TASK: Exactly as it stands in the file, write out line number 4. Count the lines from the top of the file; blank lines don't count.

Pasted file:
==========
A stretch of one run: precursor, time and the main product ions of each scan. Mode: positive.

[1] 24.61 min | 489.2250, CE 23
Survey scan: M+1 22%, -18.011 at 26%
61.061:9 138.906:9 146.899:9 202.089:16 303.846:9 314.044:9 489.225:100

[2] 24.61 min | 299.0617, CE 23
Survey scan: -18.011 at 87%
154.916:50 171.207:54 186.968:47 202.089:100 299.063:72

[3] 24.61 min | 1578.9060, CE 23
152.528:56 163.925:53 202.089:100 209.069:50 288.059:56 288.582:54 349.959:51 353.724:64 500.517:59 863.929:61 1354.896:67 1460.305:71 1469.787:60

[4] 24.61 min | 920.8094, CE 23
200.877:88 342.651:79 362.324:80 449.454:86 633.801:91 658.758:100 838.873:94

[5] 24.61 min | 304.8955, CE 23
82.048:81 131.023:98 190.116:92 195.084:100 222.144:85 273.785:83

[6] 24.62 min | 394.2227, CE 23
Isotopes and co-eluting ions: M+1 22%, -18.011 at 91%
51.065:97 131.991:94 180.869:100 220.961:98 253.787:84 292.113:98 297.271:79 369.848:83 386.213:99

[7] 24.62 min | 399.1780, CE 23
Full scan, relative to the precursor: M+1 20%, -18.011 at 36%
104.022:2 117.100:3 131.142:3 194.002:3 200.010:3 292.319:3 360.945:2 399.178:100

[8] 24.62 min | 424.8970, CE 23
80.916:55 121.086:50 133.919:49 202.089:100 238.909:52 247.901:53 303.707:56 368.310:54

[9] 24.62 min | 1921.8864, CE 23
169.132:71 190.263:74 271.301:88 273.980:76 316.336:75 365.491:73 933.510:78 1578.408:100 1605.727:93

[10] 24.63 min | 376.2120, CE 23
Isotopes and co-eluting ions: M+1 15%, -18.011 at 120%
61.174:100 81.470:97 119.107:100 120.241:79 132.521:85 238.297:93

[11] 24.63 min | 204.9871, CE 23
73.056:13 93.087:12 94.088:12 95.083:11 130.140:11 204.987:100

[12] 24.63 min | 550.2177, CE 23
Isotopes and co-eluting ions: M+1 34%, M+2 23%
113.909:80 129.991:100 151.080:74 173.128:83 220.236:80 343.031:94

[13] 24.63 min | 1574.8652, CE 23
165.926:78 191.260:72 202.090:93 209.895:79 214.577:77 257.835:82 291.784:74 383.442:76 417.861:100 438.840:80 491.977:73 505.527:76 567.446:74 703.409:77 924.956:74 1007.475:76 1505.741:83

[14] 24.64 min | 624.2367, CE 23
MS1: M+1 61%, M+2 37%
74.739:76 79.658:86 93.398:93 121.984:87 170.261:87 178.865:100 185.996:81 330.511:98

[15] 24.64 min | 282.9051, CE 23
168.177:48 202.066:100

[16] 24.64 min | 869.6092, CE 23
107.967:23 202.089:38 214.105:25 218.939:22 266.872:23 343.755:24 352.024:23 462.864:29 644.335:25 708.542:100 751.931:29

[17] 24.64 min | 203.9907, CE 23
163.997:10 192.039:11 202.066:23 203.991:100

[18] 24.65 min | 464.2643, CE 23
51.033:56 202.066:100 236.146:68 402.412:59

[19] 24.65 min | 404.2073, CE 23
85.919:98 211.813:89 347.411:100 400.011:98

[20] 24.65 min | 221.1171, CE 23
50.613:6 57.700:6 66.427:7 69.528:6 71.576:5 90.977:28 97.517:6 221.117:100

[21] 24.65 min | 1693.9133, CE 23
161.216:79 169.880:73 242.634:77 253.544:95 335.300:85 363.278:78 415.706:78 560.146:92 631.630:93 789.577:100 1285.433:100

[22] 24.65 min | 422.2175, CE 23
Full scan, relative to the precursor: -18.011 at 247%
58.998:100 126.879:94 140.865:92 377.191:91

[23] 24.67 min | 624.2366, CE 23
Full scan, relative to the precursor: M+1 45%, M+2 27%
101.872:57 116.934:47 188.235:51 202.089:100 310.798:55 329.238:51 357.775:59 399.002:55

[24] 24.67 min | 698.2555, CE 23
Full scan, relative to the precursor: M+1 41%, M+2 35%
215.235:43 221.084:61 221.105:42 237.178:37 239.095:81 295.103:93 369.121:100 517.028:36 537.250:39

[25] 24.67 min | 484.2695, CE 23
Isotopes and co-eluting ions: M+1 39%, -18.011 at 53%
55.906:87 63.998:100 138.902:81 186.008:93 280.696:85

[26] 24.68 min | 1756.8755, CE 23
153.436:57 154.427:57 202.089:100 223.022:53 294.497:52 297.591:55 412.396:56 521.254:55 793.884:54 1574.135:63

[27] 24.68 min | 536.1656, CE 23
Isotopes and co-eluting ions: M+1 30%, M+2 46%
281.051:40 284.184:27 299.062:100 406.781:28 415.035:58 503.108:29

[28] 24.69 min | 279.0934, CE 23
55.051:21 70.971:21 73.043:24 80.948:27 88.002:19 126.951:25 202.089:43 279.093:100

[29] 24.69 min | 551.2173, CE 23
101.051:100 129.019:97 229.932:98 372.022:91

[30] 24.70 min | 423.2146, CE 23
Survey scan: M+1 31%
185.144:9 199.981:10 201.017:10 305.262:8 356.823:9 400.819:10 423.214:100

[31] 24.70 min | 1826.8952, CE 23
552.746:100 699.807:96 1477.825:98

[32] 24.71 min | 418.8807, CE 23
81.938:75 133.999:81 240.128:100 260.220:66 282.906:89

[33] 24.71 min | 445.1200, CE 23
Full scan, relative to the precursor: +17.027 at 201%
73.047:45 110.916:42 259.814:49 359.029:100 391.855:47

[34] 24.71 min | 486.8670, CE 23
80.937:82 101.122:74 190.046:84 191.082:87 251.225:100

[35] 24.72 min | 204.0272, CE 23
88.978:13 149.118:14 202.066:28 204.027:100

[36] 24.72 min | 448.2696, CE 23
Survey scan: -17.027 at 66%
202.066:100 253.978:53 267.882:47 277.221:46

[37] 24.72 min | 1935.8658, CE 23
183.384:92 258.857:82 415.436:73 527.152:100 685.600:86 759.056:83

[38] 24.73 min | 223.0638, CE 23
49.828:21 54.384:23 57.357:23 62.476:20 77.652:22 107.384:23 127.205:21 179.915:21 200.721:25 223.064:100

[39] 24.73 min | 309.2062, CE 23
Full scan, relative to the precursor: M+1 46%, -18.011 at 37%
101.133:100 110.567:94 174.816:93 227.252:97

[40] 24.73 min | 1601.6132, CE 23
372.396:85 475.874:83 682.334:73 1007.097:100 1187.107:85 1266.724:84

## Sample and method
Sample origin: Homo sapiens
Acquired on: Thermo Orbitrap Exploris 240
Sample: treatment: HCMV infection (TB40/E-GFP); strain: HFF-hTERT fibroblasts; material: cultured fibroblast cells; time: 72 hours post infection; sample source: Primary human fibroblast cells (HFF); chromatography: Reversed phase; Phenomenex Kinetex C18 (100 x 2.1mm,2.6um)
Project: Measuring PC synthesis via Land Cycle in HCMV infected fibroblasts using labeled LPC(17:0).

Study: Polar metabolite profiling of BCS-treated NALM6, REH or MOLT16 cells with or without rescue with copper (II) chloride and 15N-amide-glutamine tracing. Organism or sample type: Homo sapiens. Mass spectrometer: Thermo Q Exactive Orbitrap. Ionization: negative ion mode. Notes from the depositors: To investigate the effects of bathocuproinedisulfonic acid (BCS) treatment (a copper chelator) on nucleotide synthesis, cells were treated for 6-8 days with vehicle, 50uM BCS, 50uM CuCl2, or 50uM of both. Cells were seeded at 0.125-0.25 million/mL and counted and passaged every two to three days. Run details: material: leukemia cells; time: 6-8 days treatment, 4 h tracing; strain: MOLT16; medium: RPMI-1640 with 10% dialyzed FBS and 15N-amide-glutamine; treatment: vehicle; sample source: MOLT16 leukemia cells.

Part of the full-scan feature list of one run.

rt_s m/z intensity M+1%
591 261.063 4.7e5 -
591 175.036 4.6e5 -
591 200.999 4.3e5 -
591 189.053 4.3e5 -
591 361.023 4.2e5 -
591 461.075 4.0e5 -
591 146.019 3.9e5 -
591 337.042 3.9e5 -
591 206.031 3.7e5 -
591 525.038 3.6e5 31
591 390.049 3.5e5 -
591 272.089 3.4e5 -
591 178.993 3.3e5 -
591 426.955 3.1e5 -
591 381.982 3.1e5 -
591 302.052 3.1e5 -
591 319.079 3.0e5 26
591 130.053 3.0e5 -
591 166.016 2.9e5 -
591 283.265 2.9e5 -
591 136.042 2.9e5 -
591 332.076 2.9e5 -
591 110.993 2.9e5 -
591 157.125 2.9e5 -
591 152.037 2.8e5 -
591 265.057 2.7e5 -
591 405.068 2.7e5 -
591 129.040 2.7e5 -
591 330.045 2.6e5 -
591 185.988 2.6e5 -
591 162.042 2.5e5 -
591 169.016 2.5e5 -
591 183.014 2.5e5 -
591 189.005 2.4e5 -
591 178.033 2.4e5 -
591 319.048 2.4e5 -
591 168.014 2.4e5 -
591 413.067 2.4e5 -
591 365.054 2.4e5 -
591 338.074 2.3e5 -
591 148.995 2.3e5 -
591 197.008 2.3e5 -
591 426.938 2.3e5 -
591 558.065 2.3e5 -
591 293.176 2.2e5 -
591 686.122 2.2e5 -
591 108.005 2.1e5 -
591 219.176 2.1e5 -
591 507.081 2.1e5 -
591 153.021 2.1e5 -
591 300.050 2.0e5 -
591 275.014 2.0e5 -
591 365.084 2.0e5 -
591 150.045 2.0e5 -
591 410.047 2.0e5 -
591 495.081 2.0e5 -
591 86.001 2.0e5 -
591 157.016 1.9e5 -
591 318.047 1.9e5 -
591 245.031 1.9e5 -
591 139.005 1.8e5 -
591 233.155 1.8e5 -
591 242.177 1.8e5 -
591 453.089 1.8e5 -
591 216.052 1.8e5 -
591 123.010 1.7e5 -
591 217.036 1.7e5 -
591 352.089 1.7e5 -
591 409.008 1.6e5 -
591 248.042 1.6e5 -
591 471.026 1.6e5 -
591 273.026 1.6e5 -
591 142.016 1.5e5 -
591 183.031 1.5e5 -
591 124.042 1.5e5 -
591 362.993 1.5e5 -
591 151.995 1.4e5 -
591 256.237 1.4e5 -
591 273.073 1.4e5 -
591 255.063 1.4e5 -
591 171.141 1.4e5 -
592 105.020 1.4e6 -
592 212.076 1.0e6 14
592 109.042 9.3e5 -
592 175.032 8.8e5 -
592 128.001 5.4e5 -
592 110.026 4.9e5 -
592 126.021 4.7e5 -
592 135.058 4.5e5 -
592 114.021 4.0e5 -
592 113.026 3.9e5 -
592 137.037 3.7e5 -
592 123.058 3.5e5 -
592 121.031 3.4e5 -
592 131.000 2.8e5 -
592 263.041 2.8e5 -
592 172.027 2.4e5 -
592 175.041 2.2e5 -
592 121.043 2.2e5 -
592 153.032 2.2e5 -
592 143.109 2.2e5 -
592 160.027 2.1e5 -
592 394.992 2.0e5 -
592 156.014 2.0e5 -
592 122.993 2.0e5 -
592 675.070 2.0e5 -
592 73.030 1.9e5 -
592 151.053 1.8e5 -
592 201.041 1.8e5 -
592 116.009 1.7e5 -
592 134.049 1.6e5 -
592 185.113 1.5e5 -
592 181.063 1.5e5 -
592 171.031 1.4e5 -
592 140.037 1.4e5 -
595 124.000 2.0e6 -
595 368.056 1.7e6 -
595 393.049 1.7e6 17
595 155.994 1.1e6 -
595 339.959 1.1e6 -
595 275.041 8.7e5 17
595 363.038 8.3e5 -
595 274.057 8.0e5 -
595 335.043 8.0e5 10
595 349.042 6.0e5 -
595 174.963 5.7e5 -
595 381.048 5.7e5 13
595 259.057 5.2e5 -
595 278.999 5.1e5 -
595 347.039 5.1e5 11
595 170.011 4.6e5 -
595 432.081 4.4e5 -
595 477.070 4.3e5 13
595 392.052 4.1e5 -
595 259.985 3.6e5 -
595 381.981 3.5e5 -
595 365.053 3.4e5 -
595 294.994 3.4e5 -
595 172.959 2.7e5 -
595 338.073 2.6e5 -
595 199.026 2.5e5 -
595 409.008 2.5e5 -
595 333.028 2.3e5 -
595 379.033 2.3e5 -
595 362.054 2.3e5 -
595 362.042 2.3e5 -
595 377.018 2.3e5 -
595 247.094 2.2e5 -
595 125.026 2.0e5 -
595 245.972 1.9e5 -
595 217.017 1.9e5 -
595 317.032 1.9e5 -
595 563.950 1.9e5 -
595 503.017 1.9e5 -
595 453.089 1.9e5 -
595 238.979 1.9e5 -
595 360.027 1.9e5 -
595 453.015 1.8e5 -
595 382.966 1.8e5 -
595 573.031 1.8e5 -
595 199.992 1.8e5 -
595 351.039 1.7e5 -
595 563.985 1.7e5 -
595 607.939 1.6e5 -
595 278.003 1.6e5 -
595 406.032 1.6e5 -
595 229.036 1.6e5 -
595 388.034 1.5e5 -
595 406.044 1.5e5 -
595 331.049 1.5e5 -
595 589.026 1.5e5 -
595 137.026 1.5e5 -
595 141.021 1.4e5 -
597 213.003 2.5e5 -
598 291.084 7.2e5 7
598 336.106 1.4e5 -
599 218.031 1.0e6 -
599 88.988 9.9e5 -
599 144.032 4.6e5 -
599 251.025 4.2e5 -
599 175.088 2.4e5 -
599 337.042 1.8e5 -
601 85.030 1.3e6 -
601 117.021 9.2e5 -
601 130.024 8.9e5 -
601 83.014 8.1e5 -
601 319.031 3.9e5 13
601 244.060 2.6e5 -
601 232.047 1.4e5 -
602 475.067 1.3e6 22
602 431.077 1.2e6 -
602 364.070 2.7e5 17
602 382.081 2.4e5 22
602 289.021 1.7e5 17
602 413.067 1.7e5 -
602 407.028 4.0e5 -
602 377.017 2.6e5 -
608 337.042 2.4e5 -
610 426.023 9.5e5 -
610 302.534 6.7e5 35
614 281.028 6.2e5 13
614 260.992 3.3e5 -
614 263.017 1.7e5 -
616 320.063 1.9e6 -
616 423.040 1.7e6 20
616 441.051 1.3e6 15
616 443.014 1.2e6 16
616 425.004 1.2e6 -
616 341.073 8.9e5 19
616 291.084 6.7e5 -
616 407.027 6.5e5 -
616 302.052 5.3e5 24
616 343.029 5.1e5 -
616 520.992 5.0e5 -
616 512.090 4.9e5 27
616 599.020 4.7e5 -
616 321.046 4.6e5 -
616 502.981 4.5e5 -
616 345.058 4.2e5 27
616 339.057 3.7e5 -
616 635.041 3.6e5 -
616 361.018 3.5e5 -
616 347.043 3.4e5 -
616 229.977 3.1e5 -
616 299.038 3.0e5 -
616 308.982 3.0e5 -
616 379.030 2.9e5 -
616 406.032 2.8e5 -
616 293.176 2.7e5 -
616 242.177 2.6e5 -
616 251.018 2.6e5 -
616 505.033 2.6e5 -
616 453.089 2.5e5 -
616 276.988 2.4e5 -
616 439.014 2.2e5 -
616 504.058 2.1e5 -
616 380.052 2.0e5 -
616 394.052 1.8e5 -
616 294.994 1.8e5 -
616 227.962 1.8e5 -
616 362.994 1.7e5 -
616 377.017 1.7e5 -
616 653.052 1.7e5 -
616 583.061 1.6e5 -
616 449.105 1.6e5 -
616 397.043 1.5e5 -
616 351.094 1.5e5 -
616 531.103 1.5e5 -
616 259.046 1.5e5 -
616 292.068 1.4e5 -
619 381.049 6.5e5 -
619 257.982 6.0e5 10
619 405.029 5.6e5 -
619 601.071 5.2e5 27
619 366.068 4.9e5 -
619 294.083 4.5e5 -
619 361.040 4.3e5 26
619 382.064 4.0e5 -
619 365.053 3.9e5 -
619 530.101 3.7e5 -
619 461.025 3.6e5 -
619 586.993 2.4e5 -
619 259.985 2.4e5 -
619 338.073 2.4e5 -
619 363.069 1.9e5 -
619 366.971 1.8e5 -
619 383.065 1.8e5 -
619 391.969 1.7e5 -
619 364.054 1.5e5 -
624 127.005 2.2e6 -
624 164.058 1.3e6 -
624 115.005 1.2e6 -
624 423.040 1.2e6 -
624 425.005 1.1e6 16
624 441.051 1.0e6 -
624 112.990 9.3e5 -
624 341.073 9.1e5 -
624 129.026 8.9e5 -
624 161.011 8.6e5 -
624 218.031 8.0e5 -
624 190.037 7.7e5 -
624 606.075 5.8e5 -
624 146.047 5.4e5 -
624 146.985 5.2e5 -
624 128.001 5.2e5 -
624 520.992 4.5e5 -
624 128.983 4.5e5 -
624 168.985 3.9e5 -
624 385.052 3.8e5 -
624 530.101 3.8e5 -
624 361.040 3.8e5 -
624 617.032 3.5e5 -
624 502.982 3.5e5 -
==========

61.061:9 138.906:9 146.899:9 202.089:16 303.846:9 314.044:9 489.225:100